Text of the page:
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The so-called "patent troll" continues to contact new developers, pressing them to acquire individual licenses for their in-app purchasing technology, despite the fact that Apple, as the operator of the App Store, currently retains a license.
âI've been following the developments with Lodsys, just wondering when they would contact us. And, today was the day," Anthony Campiti, president of Sunstorm Interactive, told AppleInsider. "So, add another developer to the list of companies being pursued by Lodsys. Wish Apple would step up... give us some type of update on their stance, etc.â
The latest complaint, filed July 22, sees one developer, Vietnamese company Wulven Games, dropped from the matter but five new ones added. Chief among the additions are Angry Birds developer Rovio and Electronic Arts, one of the largest game publishers in the world. This move could signal increased confidence on Lodsysâ part in suing developers with extensive resources.
In May, Lodsys hit a number of iOS developers with legal threats, alleging infringement of U.S. Patent #7,222,078 stemming from Appleâs in-app purchasing API.
At issue is the fact that, despite Apple acquiring a license from Lodsys for the in-app purchasing patent in question, the patent-holder claims the existing license agreement does not extend to iOS developers themselves. For its part, Apple in May responded to Lodsys with a formal letter requesting the company cease all legal threats against iOS developers.
The App Store operator followed up on July 10 by filing a motion to intervene in the proceedings, but the court has yet to rule on the request.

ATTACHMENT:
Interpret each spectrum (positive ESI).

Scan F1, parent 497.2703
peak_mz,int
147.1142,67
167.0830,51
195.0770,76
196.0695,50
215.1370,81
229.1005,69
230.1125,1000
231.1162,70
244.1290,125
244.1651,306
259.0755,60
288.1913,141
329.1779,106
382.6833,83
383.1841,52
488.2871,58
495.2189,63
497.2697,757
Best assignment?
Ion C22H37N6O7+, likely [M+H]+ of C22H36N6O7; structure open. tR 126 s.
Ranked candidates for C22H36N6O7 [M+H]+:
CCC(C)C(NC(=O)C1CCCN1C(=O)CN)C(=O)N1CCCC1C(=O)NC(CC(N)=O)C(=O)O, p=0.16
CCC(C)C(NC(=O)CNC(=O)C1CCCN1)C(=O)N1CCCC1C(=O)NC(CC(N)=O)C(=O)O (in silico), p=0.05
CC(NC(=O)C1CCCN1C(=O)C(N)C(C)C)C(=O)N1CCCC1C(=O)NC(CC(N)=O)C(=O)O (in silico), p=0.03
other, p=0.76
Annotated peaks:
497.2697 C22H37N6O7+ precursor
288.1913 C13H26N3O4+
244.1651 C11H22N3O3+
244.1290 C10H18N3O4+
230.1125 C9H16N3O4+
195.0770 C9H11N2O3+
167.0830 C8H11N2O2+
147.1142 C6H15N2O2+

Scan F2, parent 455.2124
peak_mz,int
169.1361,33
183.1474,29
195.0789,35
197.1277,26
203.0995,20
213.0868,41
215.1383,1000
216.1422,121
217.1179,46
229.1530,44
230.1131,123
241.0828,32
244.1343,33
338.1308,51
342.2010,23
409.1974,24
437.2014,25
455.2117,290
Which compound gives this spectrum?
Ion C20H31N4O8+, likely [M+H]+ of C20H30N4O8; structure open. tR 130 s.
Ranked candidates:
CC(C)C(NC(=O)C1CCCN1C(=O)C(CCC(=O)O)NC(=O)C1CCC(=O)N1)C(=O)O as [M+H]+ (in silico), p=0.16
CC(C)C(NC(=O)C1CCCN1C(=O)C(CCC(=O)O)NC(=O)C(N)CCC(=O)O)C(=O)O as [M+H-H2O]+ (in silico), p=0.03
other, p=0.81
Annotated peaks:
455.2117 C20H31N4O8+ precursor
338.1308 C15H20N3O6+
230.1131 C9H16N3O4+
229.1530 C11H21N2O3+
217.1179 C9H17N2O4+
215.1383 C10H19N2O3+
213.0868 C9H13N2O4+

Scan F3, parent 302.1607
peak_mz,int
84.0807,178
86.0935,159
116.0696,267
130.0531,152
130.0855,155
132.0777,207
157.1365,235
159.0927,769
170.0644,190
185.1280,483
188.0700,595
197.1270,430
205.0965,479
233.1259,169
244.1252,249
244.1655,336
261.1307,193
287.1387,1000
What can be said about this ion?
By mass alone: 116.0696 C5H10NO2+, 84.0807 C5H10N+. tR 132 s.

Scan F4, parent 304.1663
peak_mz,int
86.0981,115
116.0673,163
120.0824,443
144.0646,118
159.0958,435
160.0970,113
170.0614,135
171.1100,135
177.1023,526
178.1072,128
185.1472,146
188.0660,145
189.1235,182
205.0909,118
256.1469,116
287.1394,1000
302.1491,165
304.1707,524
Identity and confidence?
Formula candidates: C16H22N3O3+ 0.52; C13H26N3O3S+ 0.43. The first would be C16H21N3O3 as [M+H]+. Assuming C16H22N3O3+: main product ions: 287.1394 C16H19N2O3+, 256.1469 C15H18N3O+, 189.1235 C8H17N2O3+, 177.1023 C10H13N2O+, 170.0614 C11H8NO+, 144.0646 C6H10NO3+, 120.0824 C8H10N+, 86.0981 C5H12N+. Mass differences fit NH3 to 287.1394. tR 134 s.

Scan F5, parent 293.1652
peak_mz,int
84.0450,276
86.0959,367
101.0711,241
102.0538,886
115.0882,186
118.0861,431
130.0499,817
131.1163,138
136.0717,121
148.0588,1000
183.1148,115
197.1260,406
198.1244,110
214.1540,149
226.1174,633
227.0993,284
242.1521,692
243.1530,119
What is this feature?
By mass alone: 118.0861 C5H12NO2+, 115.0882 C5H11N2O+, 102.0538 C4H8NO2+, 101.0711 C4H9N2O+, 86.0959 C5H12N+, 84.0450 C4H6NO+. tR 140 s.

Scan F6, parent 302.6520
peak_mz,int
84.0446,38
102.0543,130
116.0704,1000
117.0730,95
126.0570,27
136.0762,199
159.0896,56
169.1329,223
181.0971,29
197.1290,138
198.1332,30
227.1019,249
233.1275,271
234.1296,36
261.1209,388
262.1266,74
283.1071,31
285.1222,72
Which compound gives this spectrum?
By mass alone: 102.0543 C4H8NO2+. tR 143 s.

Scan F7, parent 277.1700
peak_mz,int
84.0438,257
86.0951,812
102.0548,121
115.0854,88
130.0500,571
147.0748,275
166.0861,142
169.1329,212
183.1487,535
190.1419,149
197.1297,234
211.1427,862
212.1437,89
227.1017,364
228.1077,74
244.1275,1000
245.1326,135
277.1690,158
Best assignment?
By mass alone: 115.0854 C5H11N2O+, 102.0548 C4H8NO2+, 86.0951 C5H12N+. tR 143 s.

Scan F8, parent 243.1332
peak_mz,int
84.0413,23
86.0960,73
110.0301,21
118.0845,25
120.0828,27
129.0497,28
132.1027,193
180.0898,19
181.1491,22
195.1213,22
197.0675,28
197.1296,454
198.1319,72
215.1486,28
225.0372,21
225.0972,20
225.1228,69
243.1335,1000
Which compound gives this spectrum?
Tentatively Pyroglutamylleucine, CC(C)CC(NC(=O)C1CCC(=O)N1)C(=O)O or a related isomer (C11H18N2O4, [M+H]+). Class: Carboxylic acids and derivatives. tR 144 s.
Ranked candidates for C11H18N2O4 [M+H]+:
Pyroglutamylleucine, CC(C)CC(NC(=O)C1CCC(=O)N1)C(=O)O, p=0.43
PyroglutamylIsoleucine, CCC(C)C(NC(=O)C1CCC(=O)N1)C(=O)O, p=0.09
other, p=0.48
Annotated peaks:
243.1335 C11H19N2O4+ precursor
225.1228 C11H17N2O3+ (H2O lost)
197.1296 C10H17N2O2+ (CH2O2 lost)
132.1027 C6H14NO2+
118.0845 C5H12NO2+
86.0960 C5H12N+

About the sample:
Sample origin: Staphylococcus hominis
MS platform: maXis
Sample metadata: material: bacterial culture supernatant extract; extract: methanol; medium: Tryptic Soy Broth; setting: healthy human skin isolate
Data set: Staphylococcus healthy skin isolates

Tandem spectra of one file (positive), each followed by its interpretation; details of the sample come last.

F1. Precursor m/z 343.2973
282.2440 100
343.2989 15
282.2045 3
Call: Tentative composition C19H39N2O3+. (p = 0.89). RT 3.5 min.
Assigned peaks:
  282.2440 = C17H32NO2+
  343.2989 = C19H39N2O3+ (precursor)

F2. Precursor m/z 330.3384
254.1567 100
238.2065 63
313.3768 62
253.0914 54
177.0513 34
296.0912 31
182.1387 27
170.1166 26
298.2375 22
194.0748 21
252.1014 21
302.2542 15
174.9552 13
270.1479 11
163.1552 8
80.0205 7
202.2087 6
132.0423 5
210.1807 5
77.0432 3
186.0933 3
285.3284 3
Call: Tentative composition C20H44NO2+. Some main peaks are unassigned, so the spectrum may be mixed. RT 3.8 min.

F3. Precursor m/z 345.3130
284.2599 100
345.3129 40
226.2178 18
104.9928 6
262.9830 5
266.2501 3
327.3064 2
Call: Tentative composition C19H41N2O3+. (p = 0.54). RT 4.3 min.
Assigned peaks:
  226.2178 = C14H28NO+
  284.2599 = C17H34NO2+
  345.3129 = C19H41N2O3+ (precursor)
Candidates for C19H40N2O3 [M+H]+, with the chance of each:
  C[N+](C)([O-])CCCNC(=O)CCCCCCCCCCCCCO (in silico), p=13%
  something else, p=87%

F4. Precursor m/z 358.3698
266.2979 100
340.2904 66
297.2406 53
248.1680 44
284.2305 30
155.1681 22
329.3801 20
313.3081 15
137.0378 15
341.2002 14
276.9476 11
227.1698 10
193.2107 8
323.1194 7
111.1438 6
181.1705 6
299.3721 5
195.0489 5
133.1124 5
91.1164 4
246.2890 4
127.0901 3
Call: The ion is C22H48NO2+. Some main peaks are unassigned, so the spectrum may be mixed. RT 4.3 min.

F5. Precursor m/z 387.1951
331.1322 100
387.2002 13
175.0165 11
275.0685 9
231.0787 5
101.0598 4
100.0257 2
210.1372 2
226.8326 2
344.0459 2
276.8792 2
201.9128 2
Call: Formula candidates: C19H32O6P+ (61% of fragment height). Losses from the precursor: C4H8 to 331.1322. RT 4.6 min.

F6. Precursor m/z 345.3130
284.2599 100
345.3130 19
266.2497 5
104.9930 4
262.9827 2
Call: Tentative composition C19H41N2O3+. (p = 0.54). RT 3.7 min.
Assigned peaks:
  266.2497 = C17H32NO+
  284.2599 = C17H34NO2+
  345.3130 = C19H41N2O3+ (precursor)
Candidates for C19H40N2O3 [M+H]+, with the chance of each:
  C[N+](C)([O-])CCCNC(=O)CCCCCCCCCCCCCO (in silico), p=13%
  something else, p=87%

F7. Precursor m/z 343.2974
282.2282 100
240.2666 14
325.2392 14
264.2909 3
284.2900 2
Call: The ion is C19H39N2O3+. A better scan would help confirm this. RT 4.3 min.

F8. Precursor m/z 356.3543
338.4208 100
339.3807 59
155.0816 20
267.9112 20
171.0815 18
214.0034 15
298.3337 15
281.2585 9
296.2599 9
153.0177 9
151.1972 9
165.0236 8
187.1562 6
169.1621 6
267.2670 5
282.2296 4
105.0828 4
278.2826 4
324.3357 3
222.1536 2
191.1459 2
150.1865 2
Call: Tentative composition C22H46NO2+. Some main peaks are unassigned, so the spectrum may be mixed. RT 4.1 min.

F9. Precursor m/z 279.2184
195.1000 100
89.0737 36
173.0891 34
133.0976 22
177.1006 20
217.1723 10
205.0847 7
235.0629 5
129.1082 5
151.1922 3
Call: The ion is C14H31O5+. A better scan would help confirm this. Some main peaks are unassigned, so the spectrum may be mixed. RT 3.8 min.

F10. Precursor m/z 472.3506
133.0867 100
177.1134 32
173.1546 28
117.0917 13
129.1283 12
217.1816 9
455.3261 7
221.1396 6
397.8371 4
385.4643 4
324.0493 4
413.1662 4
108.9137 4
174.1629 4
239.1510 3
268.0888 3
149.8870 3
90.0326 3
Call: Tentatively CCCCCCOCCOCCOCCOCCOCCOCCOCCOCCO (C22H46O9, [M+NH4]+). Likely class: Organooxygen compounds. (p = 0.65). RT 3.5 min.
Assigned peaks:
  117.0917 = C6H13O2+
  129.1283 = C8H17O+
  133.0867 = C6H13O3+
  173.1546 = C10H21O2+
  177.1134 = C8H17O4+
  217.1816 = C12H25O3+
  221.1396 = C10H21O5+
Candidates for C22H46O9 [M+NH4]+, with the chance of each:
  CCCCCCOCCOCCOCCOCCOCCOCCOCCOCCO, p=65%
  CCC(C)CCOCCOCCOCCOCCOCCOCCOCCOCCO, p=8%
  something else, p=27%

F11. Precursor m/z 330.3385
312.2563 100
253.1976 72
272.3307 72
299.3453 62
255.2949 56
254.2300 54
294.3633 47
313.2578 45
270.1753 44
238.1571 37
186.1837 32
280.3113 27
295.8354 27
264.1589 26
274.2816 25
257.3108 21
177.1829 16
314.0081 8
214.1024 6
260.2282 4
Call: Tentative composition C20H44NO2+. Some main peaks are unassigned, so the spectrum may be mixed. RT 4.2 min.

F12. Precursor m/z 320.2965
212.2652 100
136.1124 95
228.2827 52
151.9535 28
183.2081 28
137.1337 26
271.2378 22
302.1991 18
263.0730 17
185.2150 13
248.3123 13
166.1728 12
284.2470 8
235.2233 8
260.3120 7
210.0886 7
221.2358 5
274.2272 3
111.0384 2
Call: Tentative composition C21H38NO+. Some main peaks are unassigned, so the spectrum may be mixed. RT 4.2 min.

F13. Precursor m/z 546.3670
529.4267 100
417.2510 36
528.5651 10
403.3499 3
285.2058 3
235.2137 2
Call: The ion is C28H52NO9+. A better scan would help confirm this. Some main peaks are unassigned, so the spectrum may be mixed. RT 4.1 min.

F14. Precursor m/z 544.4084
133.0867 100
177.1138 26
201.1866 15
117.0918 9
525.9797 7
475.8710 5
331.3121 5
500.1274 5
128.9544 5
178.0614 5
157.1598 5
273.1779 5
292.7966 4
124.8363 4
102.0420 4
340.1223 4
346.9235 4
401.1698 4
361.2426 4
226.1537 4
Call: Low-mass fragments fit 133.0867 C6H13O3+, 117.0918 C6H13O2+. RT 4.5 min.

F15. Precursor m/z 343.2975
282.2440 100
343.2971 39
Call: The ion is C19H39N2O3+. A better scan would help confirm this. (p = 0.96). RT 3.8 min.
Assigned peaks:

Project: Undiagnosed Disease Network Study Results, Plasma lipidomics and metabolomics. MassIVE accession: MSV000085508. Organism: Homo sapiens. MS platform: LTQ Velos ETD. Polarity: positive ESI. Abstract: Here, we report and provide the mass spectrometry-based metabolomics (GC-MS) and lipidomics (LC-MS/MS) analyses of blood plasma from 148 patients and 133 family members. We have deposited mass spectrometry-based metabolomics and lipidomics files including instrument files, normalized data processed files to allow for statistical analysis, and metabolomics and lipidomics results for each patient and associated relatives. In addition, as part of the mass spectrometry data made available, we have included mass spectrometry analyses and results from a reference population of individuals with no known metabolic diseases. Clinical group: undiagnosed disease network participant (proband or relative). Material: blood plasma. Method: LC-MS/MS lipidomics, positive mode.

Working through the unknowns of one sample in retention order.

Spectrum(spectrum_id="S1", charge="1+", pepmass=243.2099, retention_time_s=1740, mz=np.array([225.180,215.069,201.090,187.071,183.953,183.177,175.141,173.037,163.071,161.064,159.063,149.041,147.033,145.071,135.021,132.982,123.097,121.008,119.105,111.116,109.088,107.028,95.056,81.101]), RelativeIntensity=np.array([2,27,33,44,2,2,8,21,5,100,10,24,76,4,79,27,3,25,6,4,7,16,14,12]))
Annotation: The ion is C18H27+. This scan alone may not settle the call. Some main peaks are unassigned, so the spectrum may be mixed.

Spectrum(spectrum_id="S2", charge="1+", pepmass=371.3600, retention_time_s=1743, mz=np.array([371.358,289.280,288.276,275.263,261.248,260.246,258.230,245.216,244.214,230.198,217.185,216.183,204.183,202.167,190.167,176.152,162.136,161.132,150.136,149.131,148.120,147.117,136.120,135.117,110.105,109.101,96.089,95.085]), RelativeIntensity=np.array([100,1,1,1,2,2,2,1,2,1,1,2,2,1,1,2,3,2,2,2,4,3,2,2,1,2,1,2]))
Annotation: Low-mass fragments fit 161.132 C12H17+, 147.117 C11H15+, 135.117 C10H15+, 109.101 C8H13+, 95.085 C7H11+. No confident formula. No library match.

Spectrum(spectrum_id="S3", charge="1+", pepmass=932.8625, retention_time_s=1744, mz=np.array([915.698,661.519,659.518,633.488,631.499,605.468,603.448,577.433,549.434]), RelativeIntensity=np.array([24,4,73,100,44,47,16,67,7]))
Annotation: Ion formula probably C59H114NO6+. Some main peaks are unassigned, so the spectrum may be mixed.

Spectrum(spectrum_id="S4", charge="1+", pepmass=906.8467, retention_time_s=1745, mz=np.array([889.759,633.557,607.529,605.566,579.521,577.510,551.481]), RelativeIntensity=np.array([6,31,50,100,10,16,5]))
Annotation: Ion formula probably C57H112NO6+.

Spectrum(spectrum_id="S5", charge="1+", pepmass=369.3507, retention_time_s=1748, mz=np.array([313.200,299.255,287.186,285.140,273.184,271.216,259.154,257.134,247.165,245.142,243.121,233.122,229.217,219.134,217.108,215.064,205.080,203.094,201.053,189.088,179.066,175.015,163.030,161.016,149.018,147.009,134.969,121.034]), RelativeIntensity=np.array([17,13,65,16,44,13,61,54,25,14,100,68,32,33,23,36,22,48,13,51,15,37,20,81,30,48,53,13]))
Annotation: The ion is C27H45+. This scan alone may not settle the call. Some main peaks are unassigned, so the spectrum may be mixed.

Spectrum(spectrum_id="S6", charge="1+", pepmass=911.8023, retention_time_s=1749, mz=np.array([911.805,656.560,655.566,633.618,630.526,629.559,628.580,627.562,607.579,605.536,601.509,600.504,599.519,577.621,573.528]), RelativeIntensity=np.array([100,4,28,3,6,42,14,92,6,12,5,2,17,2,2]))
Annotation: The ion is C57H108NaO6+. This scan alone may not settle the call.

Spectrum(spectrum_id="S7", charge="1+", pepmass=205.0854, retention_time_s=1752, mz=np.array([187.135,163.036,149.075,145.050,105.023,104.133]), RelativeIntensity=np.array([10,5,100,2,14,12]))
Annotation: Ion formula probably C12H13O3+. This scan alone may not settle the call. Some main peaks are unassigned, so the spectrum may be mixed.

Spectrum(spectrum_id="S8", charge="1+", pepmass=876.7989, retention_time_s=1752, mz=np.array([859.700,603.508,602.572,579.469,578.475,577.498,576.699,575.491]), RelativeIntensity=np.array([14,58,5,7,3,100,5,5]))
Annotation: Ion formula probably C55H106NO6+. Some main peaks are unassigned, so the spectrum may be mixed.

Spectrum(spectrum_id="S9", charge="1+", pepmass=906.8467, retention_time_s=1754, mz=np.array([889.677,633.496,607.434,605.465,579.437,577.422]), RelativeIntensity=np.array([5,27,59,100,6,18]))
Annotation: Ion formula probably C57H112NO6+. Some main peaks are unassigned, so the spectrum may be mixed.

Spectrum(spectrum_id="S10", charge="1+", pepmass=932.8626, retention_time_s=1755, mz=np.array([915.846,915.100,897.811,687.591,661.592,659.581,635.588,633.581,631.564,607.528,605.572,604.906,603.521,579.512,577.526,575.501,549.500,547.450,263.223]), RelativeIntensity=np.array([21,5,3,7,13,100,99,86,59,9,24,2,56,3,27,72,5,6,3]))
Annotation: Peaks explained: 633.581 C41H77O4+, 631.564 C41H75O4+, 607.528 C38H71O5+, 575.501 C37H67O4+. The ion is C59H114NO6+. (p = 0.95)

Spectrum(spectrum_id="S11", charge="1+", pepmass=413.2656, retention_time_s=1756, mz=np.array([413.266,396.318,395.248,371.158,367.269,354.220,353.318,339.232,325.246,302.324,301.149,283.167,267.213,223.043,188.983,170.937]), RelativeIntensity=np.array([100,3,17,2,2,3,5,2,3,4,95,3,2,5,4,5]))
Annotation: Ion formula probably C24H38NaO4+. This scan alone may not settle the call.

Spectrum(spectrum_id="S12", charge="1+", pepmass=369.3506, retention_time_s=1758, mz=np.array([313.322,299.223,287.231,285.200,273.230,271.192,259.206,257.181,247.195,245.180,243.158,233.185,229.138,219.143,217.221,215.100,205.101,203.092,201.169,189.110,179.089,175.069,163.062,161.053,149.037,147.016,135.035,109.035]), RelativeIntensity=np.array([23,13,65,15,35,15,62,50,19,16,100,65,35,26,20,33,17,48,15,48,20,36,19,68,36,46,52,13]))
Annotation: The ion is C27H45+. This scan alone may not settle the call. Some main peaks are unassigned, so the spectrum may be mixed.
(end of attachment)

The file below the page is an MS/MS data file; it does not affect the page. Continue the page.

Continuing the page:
Some industry watchers have viewed Appleâs official response as unsatisfactory. Patent expert Florian Mueller of FOSS Patents expressed displeasure with Apple regarding its efforts surrounding the issue thus far.
âIt's disappointing that Apple still doesn't challenge the validity of Lodsys's patents nor the assertion that there is an infringement," he wrote. âApple's proposed answer appears to have a flaw that suggests to me that Apple's legal department didn't put nearly as much thought into that one as it does in its major disputes with the likes of Samsung.â
âIf you read Apple's proposed answer," he continued, "it doesn't make any reference to the fact that two of the accused products in that dispute are actually Android-based. Lodsys accused not only the iOS but also the Android versions of Illusion Lab's "Labyrinth" and Rovio's "Angry Birds."â
As part of its motion, Apple asked the court to dismiss Lodsys's complaint in its entirety, based on the assertion that Apple's license extends to its developers. However, it's not possible to assume Apple's license extends to Android apps.
"Since Apple's proposed defenses and counterclaim don't make that distinction, it's quite possible that Lodsys could convince the court that Apple needs to resubmit its answer," Mueller wrote.
Lodsys is seeking to acquire from developers 0.575 percent of all U.S. revenue generated from the sale of their iOS titles through the expiration of its patent in 2023.